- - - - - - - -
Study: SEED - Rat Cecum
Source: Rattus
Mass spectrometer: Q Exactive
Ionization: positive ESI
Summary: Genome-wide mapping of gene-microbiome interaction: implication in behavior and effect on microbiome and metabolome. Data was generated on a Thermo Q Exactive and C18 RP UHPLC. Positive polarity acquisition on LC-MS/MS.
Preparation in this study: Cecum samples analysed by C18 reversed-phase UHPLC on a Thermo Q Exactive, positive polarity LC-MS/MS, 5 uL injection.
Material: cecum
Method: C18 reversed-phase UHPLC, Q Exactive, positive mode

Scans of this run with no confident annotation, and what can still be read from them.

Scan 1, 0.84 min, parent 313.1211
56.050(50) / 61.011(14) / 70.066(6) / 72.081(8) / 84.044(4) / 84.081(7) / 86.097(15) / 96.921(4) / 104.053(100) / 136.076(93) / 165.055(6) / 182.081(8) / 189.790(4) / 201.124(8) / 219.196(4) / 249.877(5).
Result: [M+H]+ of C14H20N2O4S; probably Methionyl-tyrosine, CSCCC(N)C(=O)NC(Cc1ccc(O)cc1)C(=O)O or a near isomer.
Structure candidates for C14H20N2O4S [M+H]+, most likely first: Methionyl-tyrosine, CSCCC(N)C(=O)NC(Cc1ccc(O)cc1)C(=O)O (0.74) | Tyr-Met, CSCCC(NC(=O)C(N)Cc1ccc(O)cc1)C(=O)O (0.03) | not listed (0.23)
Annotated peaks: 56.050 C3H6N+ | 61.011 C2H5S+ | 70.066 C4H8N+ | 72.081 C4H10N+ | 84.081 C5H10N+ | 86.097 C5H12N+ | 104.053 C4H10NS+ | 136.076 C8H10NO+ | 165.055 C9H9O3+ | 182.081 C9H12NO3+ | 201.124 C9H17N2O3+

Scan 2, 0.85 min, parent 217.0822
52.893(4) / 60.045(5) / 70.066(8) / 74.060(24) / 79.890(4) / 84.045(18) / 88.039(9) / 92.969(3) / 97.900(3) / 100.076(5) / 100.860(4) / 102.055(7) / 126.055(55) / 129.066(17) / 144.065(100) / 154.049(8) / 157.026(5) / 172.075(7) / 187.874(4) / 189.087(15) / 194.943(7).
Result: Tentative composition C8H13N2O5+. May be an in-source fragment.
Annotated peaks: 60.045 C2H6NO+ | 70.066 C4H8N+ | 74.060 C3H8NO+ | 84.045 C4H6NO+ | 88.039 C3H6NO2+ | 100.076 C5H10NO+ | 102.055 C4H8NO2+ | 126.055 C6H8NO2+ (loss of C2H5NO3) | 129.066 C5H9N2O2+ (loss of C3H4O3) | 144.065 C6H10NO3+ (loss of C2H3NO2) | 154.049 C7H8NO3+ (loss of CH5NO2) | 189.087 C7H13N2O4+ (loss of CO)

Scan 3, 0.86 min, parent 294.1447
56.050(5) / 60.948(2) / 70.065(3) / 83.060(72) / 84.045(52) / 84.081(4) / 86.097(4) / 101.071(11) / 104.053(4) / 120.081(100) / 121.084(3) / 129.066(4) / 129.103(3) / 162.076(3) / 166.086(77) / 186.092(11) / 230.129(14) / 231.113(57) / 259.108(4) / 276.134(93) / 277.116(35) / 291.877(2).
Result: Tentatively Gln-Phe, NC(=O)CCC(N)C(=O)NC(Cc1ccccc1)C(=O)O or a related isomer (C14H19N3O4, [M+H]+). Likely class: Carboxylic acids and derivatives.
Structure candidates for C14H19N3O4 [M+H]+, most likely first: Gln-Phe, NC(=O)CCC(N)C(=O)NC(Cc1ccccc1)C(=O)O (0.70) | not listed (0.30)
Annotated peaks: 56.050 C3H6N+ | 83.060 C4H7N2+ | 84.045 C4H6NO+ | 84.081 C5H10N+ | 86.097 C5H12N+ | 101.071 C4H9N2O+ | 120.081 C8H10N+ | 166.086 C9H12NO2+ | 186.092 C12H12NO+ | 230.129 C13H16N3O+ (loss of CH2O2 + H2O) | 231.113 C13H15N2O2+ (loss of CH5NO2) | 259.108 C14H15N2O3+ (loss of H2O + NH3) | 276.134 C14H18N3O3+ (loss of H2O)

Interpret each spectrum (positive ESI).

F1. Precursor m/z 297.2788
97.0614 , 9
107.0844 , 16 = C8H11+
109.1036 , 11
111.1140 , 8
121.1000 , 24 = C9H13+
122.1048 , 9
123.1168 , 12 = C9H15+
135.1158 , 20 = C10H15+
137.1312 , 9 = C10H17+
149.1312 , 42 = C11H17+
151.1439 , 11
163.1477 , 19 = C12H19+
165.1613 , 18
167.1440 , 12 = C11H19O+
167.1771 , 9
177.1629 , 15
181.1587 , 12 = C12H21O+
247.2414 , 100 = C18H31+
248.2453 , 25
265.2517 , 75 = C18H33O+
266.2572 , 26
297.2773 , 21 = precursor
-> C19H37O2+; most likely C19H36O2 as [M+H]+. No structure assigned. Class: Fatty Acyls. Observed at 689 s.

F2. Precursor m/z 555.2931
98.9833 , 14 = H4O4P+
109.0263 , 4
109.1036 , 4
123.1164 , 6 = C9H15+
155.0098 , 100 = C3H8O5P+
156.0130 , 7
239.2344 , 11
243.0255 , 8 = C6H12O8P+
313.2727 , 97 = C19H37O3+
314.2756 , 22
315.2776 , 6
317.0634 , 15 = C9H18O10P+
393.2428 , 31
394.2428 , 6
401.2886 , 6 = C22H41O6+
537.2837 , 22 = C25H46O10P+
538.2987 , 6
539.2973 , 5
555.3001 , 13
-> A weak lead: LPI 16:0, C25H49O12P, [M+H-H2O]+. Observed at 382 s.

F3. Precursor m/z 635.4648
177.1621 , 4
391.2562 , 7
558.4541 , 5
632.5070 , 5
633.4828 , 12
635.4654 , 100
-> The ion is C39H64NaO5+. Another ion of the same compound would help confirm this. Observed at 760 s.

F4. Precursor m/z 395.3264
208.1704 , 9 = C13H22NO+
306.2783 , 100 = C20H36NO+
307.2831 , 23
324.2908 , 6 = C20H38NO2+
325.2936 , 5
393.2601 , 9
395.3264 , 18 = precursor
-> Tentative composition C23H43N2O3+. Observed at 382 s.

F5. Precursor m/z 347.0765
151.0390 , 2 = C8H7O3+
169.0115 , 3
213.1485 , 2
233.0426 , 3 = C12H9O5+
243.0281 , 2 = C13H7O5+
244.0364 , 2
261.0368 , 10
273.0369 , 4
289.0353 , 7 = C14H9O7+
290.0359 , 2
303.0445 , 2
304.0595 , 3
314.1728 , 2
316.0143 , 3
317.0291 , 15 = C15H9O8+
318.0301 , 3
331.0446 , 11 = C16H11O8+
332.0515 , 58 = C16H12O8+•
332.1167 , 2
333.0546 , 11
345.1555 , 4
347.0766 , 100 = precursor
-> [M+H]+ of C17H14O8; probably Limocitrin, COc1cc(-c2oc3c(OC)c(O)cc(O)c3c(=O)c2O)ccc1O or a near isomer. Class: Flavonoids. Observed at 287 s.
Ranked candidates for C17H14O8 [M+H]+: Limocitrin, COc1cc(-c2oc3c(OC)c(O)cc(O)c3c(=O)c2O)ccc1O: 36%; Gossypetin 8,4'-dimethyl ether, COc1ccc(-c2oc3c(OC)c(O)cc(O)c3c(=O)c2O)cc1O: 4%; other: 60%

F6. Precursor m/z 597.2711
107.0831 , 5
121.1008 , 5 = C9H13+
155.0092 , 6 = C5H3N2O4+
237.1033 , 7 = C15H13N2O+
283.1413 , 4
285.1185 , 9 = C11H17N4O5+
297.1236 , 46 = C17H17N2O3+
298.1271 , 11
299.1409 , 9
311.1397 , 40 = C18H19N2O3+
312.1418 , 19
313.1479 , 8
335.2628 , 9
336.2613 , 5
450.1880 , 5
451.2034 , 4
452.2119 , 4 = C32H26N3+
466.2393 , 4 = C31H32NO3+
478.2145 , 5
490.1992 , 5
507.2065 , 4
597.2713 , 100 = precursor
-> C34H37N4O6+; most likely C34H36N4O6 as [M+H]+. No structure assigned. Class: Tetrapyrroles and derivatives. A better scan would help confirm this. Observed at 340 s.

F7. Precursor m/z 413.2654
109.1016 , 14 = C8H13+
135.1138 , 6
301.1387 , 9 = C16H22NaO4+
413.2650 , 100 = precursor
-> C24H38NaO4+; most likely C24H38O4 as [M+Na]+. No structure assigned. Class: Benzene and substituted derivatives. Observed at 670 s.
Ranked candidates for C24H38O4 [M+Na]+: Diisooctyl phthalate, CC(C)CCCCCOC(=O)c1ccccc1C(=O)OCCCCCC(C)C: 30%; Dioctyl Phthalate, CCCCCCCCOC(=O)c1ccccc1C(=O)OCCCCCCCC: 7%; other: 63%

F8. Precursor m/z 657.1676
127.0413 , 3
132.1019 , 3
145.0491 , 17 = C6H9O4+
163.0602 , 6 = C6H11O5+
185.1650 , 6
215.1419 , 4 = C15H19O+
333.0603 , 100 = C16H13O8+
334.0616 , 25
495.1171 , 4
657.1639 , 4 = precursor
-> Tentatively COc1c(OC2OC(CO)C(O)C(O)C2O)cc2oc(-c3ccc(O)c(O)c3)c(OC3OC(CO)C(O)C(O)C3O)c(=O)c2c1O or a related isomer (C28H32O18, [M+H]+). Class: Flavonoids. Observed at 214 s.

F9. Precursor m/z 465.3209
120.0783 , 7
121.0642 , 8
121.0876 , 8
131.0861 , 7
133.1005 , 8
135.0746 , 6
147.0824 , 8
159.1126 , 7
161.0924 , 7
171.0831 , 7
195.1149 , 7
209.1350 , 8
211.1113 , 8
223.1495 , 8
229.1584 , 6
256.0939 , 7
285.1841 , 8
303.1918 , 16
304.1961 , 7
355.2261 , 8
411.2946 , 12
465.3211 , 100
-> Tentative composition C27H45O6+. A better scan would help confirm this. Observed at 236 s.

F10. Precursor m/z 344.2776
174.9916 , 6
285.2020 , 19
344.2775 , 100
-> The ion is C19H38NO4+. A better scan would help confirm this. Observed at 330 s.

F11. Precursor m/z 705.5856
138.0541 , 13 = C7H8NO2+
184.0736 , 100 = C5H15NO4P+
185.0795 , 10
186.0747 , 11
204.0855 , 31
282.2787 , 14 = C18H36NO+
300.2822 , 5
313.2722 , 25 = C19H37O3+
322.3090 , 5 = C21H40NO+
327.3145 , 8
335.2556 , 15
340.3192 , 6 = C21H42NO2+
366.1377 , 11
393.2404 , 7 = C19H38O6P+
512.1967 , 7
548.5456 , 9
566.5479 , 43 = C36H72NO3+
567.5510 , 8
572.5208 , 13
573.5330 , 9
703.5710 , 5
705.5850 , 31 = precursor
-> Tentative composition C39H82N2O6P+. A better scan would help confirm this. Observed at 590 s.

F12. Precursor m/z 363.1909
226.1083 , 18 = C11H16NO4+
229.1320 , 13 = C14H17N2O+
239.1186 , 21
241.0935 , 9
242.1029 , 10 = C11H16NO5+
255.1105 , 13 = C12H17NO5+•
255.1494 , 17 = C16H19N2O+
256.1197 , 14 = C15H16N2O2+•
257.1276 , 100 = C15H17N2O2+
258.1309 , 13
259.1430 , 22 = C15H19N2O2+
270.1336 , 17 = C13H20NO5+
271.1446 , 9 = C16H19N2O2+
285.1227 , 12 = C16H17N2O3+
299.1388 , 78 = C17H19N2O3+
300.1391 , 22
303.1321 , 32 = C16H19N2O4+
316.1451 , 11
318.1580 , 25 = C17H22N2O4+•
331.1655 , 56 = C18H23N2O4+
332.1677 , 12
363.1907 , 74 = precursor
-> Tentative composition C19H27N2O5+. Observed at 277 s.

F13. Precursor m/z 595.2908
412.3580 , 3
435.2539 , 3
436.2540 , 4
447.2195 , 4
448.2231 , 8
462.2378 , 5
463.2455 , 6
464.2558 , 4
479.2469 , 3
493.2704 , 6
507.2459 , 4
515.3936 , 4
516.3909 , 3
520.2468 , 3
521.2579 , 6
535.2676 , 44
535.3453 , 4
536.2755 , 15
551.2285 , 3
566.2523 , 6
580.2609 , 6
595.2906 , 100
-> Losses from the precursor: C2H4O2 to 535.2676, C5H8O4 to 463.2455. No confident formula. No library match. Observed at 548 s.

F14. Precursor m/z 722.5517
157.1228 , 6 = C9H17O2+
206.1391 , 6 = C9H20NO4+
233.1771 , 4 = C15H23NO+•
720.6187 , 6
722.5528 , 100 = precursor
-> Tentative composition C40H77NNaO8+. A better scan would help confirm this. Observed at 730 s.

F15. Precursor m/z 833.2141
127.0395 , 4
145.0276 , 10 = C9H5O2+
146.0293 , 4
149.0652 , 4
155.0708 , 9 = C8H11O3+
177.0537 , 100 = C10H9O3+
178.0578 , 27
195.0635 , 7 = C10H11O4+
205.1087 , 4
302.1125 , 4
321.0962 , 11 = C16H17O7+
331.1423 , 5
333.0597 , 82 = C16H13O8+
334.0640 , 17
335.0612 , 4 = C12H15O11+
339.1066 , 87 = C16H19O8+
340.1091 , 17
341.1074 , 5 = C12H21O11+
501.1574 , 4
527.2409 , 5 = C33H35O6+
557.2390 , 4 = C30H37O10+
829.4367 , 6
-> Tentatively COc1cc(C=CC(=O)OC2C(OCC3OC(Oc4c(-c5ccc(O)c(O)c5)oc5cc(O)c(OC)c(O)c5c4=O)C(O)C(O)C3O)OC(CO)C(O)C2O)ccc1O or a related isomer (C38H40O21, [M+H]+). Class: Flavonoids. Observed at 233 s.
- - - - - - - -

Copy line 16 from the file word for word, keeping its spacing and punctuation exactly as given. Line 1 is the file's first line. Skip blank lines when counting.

52.893(4) / 60.045(5) / 70.066(8) / 74.060(24) / 79.890(4) / 84.045(18) / 88.039(9) / 92.969(3) / 97.900(3) / 100.076(5) / 100.860(4) / 102.055(7) / 126.055(55) / 129.066(17) / 144.065(100) / 154.049(8) / 157.026(5) / 172.075(7) / 187.874(4) / 189.087(15) / 194.943(7).